Date of Completion
Honors College Thesis
Wildlife and Fisheries Biology
Type of Thesis
Dr. James Murdoch
Dr. J. Ellen Marsden
Dr. Allan Strong
Abundance, Canis latrans, Coyote, Champlain Valley, Density, Occupancy Modeling, Vermont
Predators such as, coyotes (Canis latrans), have profound effects on ecosystems. Coyotes are recent arrivals in the northeastern United States of America, and in Vermont their ecology remains poorly understood. Even basic population characteristics remain largely unknown. I used a Royle-Nichols Abundance-Induced Heterogeneity Model to estimate coyote site abundance in northwestern Vermont. The model was developed by averaging the outputs of supported candidate models of detection/non-detection data collected from 71 camera traps in 2008, 2011 and 2017. The averaged model included the null model and the following covariates: the proportion of water/wetland, agriculture, coniferous forest, deciduous forest, mixed forest, development, shrub/scrub and the mean bobcat habitat suitability within the radius of an average coyote home range of a site. The candidate model with the strongest empirical support was the null model, followed by the water/wetland model, but all the candidate models assessed had strong empirical support (Δ AIC < 2). The covariates water/wetland, agriculture, shrub/scrub and mixed forest had a positive effect on abundance, whereas the other covariates had a negative effect. Abundance ranged from 0.078 coyotes/km2 to 0.089 coyotes/km2 and was greatest in the western part of the study area. Using model outputs, I estimated abundance in the state Wildlife Management Units (WMUs) in the study area: B, G, I, F1 and F2. WMU B had the greatest abundance estimate (148 coyotes), while WMU I had the lowest (77 coyotes). Across all WMUs abundance was 457 coyotes. Abundance values predicted from the model were lower than expected based on the state’s abundance estimate. One advantage of the model approach is that it incorporated the influence of landscape variables on abundance and resulted in a measure of precision (SE) for each parameter. The model provides managers a means of understanding how coyote abundance varies with features of the environment.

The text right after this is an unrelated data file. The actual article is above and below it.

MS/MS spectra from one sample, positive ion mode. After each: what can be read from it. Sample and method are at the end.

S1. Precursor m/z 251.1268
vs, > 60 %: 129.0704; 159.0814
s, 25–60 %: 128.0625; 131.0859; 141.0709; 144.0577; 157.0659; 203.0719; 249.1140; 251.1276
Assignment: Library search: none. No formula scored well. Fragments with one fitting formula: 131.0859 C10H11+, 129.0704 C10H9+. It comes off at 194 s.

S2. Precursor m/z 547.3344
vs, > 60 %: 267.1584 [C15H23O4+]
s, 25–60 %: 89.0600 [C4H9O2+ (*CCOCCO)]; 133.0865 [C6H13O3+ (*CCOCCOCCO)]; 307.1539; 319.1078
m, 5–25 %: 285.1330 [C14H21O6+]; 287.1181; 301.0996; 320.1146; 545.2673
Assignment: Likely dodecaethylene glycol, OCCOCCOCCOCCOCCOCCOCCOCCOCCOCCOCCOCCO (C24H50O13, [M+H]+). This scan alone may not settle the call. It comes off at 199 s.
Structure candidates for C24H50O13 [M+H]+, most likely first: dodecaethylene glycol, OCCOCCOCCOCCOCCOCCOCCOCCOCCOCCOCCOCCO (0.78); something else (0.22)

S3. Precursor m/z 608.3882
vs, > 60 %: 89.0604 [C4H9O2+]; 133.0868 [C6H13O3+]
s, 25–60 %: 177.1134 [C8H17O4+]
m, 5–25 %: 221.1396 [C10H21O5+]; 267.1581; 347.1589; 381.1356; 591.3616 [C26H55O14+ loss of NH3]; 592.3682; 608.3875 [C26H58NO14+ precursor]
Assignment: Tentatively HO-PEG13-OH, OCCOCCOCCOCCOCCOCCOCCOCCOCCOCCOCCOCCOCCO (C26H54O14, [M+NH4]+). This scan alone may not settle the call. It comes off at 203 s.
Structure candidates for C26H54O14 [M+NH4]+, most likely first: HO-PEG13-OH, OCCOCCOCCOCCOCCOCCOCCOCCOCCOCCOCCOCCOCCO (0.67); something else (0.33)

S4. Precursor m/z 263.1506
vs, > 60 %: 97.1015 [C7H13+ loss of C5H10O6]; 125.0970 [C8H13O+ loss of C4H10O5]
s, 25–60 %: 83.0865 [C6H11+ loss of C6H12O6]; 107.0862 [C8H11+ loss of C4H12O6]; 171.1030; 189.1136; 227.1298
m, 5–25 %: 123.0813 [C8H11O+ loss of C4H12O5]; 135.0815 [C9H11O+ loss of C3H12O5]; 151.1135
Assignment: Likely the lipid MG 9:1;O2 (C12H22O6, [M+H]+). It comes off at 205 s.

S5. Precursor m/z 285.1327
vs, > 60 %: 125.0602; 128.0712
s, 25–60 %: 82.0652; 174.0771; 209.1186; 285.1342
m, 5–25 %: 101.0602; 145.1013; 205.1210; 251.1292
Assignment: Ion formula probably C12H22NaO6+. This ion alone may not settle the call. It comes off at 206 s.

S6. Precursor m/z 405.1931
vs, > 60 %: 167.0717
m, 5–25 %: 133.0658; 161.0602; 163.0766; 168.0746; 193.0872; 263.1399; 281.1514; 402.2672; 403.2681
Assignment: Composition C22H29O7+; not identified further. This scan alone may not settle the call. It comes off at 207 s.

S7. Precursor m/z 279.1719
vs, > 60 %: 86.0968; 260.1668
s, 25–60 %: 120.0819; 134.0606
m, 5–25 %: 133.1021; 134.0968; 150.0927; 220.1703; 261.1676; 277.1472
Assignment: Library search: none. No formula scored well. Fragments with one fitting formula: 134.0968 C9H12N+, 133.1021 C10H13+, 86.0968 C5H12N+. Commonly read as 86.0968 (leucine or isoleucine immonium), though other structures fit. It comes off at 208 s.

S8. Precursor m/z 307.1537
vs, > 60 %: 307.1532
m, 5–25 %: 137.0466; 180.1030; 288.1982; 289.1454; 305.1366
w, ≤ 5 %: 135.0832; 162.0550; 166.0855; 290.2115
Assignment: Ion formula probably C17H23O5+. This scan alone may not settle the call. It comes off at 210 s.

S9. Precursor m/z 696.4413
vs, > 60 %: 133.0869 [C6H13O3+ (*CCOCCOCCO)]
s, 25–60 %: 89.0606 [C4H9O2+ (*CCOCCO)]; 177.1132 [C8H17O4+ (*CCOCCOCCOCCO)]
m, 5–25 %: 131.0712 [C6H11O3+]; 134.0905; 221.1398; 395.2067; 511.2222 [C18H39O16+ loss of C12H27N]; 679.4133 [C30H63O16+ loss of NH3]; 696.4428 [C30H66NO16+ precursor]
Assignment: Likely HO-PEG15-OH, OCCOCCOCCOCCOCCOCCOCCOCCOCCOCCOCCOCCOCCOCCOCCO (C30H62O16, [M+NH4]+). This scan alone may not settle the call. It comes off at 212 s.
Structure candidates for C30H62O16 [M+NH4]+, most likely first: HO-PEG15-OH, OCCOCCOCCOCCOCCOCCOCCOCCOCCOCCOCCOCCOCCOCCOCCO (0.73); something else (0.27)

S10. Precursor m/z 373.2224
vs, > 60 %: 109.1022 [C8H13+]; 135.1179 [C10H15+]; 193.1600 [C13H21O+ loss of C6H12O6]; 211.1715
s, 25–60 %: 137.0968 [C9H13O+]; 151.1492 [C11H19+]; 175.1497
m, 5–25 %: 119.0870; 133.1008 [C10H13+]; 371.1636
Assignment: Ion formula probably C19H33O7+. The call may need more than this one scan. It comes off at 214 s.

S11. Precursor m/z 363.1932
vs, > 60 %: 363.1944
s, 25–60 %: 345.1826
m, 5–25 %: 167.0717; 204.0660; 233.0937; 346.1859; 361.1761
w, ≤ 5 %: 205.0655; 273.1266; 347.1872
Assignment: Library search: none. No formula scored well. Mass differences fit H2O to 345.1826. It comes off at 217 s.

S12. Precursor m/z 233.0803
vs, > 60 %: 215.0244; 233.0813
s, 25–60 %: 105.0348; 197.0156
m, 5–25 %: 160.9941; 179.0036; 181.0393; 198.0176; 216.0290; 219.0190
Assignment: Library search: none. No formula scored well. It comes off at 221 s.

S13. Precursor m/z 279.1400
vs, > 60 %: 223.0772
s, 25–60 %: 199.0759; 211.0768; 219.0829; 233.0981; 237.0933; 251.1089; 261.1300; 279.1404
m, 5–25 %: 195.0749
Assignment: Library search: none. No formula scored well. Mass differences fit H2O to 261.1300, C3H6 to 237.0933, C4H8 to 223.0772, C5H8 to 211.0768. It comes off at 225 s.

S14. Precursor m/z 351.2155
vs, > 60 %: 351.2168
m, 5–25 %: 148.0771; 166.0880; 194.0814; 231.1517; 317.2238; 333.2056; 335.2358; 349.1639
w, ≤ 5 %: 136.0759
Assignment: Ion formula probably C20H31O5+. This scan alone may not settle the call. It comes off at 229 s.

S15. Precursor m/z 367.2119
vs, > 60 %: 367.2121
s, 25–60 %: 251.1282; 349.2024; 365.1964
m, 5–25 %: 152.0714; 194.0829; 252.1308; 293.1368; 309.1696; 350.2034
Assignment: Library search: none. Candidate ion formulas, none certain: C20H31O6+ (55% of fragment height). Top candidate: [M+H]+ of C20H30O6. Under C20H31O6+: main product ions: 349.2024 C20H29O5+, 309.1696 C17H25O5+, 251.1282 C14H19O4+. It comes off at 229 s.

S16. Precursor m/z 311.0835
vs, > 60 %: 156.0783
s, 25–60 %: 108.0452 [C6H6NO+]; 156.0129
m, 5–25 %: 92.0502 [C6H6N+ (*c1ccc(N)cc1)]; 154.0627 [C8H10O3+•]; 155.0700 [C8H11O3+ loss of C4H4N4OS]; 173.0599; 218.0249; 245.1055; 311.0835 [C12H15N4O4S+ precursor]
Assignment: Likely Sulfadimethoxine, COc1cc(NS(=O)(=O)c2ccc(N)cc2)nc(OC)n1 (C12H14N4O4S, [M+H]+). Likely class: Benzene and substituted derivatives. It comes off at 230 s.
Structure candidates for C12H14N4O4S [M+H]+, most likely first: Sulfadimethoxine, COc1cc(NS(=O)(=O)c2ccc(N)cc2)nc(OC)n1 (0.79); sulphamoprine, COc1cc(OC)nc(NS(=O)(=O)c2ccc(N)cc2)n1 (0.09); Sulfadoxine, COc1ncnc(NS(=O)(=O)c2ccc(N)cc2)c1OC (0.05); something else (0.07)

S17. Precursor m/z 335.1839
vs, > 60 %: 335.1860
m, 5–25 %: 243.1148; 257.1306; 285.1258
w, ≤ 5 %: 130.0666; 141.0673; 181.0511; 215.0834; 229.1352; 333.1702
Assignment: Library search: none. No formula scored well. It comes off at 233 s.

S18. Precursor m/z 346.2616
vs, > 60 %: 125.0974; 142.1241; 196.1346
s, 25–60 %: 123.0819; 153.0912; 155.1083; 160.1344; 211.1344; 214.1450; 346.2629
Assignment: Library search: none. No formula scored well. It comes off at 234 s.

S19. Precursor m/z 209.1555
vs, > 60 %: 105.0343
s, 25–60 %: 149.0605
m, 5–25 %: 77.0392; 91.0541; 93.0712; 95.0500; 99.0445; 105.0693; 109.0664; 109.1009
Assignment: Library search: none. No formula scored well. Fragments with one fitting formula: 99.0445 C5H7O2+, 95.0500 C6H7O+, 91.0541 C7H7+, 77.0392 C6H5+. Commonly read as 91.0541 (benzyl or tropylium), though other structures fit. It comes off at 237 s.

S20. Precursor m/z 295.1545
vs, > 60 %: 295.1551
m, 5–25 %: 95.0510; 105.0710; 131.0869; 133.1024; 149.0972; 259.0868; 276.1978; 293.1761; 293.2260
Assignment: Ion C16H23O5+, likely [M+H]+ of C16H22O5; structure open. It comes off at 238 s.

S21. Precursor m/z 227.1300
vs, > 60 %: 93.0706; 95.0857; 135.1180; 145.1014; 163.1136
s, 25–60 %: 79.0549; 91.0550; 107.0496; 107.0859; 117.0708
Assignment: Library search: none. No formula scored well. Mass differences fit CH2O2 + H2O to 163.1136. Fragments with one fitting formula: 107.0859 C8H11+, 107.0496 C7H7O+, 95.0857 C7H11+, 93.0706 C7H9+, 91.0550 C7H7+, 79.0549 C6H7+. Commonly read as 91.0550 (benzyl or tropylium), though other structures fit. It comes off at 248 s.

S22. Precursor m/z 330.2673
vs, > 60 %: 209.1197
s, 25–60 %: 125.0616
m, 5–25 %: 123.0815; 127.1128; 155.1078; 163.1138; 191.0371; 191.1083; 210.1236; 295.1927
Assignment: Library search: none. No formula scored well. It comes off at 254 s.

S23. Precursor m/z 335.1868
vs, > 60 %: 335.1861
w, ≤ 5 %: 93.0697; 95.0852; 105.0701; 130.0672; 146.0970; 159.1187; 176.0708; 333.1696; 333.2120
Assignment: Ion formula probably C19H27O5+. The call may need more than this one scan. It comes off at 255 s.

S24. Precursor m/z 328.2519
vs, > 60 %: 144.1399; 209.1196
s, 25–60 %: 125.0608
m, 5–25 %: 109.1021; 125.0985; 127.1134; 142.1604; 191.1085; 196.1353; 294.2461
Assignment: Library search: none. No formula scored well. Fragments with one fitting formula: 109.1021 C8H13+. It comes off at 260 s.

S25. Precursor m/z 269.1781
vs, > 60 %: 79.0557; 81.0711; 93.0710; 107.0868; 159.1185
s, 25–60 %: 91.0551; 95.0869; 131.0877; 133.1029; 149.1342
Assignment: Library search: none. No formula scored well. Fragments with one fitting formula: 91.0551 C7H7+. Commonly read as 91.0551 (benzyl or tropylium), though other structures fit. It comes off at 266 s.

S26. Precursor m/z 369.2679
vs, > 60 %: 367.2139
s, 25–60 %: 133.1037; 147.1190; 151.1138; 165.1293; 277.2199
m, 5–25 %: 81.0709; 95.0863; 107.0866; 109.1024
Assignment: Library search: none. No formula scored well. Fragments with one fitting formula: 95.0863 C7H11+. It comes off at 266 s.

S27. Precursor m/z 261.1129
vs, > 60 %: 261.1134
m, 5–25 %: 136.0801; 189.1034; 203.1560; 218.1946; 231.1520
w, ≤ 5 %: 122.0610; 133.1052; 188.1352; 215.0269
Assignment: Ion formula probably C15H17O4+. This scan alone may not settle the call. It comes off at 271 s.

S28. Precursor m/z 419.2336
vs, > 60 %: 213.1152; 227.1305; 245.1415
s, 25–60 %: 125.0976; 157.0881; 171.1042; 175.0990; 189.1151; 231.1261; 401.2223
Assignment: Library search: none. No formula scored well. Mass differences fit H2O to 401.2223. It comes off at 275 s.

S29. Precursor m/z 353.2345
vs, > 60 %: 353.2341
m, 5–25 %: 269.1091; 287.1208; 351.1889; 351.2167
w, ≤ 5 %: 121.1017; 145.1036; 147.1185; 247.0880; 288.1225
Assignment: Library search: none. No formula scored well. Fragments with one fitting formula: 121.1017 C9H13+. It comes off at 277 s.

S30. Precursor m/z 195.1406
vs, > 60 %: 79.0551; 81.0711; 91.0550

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This work is licensed under a Creative Commons Attribution-Noncommercial-No Derivative Works 3.0 License.
Beck, Lucas Karl, "Modeling and Mapping Coyote (Canis latrans) Abundance in Northwestern Vermont" (2018). UVM Honors College Senior Theses. 226.